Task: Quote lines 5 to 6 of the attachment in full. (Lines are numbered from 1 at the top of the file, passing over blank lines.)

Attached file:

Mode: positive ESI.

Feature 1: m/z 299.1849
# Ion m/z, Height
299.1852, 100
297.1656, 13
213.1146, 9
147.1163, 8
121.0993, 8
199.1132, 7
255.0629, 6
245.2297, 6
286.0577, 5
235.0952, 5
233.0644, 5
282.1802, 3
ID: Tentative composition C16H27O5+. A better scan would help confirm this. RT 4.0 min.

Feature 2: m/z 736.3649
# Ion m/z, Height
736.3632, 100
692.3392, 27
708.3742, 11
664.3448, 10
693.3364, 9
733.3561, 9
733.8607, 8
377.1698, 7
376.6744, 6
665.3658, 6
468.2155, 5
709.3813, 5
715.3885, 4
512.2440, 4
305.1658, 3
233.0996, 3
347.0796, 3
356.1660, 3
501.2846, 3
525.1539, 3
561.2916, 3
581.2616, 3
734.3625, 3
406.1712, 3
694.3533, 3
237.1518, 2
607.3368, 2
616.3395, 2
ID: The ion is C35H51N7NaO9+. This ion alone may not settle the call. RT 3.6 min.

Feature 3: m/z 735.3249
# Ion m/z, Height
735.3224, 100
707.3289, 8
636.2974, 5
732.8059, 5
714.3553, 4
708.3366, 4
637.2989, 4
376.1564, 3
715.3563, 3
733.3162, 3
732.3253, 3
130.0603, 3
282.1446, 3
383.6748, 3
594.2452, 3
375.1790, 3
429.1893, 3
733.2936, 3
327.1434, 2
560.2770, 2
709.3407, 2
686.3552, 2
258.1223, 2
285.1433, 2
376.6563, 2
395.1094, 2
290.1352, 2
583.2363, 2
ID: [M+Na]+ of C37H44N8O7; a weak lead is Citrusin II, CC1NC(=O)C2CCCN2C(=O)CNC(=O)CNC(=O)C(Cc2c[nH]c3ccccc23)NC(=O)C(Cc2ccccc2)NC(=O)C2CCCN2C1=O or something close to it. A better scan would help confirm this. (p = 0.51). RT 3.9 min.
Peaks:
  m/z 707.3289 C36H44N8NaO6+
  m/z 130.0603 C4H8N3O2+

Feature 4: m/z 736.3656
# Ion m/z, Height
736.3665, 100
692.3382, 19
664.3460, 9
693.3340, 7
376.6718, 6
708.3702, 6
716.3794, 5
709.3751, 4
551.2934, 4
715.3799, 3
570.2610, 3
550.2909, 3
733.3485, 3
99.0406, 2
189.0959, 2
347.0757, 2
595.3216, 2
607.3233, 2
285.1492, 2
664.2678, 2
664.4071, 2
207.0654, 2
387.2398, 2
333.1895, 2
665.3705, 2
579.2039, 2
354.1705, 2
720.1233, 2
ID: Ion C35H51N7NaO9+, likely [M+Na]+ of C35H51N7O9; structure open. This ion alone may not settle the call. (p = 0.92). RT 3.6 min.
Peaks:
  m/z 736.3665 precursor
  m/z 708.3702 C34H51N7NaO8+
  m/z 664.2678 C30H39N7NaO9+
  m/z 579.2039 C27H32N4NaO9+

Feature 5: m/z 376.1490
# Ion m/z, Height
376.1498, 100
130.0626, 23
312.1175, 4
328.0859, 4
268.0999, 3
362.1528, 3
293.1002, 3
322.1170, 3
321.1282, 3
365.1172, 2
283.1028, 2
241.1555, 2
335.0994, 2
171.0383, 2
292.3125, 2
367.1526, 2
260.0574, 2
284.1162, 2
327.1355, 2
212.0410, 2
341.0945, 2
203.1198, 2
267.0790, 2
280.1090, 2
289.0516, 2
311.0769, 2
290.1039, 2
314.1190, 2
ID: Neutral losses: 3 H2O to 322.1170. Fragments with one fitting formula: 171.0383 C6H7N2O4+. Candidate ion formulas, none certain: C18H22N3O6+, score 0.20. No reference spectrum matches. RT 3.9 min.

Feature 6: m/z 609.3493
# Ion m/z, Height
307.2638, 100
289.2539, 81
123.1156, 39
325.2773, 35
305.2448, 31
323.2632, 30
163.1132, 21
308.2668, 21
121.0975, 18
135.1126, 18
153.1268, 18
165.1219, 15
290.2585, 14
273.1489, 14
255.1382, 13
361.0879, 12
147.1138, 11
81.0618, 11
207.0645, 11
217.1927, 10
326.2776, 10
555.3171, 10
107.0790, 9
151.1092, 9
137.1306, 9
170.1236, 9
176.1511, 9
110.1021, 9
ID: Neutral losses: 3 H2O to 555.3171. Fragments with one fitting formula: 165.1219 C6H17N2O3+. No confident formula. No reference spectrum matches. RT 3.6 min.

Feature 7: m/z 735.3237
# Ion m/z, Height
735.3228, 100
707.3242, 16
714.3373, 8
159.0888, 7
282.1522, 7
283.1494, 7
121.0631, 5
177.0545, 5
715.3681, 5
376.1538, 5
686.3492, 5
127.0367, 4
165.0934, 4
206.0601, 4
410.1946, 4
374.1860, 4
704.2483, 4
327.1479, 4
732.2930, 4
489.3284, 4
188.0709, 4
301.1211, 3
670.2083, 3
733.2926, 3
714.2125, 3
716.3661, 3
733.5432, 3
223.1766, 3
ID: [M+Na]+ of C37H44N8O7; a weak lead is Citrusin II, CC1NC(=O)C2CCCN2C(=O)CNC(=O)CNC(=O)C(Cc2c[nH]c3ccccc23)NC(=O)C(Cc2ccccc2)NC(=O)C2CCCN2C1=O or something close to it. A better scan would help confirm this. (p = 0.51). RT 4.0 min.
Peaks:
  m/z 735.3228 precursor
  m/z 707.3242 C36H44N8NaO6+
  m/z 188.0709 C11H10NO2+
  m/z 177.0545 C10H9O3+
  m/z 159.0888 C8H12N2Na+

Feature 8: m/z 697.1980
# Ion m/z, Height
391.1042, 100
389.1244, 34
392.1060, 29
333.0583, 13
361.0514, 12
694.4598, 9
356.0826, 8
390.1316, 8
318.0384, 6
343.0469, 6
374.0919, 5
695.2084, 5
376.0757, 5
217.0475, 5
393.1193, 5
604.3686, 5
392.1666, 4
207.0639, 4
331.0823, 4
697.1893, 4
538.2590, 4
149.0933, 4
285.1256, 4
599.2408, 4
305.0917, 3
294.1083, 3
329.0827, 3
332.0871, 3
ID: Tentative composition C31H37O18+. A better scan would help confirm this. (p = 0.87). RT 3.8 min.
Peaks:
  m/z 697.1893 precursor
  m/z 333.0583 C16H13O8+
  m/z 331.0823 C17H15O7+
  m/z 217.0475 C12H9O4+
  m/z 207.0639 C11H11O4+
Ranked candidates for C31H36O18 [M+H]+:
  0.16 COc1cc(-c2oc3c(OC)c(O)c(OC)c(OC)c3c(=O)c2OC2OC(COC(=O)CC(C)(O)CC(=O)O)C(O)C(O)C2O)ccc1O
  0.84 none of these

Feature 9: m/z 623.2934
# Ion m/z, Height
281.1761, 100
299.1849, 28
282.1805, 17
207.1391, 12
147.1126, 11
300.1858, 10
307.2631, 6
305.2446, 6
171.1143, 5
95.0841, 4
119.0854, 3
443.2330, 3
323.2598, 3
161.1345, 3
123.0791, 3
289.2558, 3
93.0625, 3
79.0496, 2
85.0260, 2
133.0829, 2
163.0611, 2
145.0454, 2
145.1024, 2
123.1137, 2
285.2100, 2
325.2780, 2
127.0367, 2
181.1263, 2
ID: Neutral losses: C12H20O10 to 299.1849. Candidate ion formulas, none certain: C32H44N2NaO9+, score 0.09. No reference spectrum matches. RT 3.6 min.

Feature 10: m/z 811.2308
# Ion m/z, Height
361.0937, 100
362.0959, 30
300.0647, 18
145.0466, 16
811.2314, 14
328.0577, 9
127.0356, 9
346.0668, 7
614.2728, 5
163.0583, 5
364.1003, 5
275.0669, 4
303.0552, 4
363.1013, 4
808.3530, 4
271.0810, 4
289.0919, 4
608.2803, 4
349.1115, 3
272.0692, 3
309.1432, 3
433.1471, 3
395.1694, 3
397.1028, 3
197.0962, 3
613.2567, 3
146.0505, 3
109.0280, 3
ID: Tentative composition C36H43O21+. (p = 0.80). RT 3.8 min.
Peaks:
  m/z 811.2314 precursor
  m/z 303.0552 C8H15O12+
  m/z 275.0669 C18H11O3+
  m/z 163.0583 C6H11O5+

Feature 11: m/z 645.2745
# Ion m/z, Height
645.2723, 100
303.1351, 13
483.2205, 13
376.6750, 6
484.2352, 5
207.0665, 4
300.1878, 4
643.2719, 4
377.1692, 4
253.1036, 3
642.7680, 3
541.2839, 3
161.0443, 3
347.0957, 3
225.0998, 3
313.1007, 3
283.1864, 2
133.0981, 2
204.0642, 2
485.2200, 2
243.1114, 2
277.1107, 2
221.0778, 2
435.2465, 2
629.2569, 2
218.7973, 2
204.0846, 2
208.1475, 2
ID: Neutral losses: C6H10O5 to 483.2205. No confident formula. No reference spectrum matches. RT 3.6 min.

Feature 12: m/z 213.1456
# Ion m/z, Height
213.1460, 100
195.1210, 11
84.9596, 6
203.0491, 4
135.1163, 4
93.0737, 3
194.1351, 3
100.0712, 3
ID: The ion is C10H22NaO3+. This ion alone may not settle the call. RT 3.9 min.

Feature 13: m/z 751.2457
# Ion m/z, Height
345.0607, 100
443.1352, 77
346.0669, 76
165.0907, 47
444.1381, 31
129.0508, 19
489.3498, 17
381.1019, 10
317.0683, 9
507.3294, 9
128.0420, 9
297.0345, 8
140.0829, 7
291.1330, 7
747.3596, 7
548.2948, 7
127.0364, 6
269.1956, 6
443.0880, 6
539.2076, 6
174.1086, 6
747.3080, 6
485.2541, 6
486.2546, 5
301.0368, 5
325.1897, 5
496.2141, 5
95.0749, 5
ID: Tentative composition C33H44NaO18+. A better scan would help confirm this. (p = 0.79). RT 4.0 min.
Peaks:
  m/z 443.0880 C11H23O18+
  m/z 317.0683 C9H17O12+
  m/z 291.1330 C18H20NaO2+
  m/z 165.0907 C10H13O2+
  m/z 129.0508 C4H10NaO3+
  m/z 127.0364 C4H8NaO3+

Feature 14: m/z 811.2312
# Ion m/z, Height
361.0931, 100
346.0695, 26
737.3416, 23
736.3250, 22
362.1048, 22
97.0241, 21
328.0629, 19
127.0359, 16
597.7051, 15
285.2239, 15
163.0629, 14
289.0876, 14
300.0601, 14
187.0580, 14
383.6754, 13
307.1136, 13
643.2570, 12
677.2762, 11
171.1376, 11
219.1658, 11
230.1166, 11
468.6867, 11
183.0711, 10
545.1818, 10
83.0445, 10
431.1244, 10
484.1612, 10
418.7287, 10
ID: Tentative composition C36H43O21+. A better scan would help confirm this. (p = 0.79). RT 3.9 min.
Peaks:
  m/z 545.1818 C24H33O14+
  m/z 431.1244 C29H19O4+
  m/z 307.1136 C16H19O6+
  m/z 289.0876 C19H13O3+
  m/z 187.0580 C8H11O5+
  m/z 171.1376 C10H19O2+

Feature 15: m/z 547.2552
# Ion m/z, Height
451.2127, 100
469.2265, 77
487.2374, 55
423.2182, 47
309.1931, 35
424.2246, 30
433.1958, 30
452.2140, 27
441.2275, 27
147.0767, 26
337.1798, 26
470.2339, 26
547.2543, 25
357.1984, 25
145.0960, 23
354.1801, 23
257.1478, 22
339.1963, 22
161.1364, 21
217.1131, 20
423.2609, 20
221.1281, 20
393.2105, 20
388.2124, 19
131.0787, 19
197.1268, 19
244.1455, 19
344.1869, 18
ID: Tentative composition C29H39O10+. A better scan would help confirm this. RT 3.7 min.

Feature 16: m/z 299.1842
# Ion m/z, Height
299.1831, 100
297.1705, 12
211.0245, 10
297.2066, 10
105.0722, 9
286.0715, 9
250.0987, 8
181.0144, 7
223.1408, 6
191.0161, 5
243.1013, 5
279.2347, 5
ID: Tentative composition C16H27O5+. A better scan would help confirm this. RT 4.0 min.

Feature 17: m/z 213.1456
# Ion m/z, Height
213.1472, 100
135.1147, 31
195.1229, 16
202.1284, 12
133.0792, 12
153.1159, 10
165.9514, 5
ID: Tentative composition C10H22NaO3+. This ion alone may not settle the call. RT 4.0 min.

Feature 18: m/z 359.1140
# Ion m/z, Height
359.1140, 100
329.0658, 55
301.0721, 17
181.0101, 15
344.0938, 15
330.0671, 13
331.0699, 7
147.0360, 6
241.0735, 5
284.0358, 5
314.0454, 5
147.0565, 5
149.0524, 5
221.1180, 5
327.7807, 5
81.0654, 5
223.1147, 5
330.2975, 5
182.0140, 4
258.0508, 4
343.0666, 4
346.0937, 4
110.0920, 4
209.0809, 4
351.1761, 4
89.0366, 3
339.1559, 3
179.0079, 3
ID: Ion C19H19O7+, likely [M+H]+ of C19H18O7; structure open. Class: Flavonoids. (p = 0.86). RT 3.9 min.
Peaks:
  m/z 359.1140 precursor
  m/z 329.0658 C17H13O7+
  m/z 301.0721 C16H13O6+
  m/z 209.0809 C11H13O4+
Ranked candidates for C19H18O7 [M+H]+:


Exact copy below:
297.1656, 13
213.1146, 9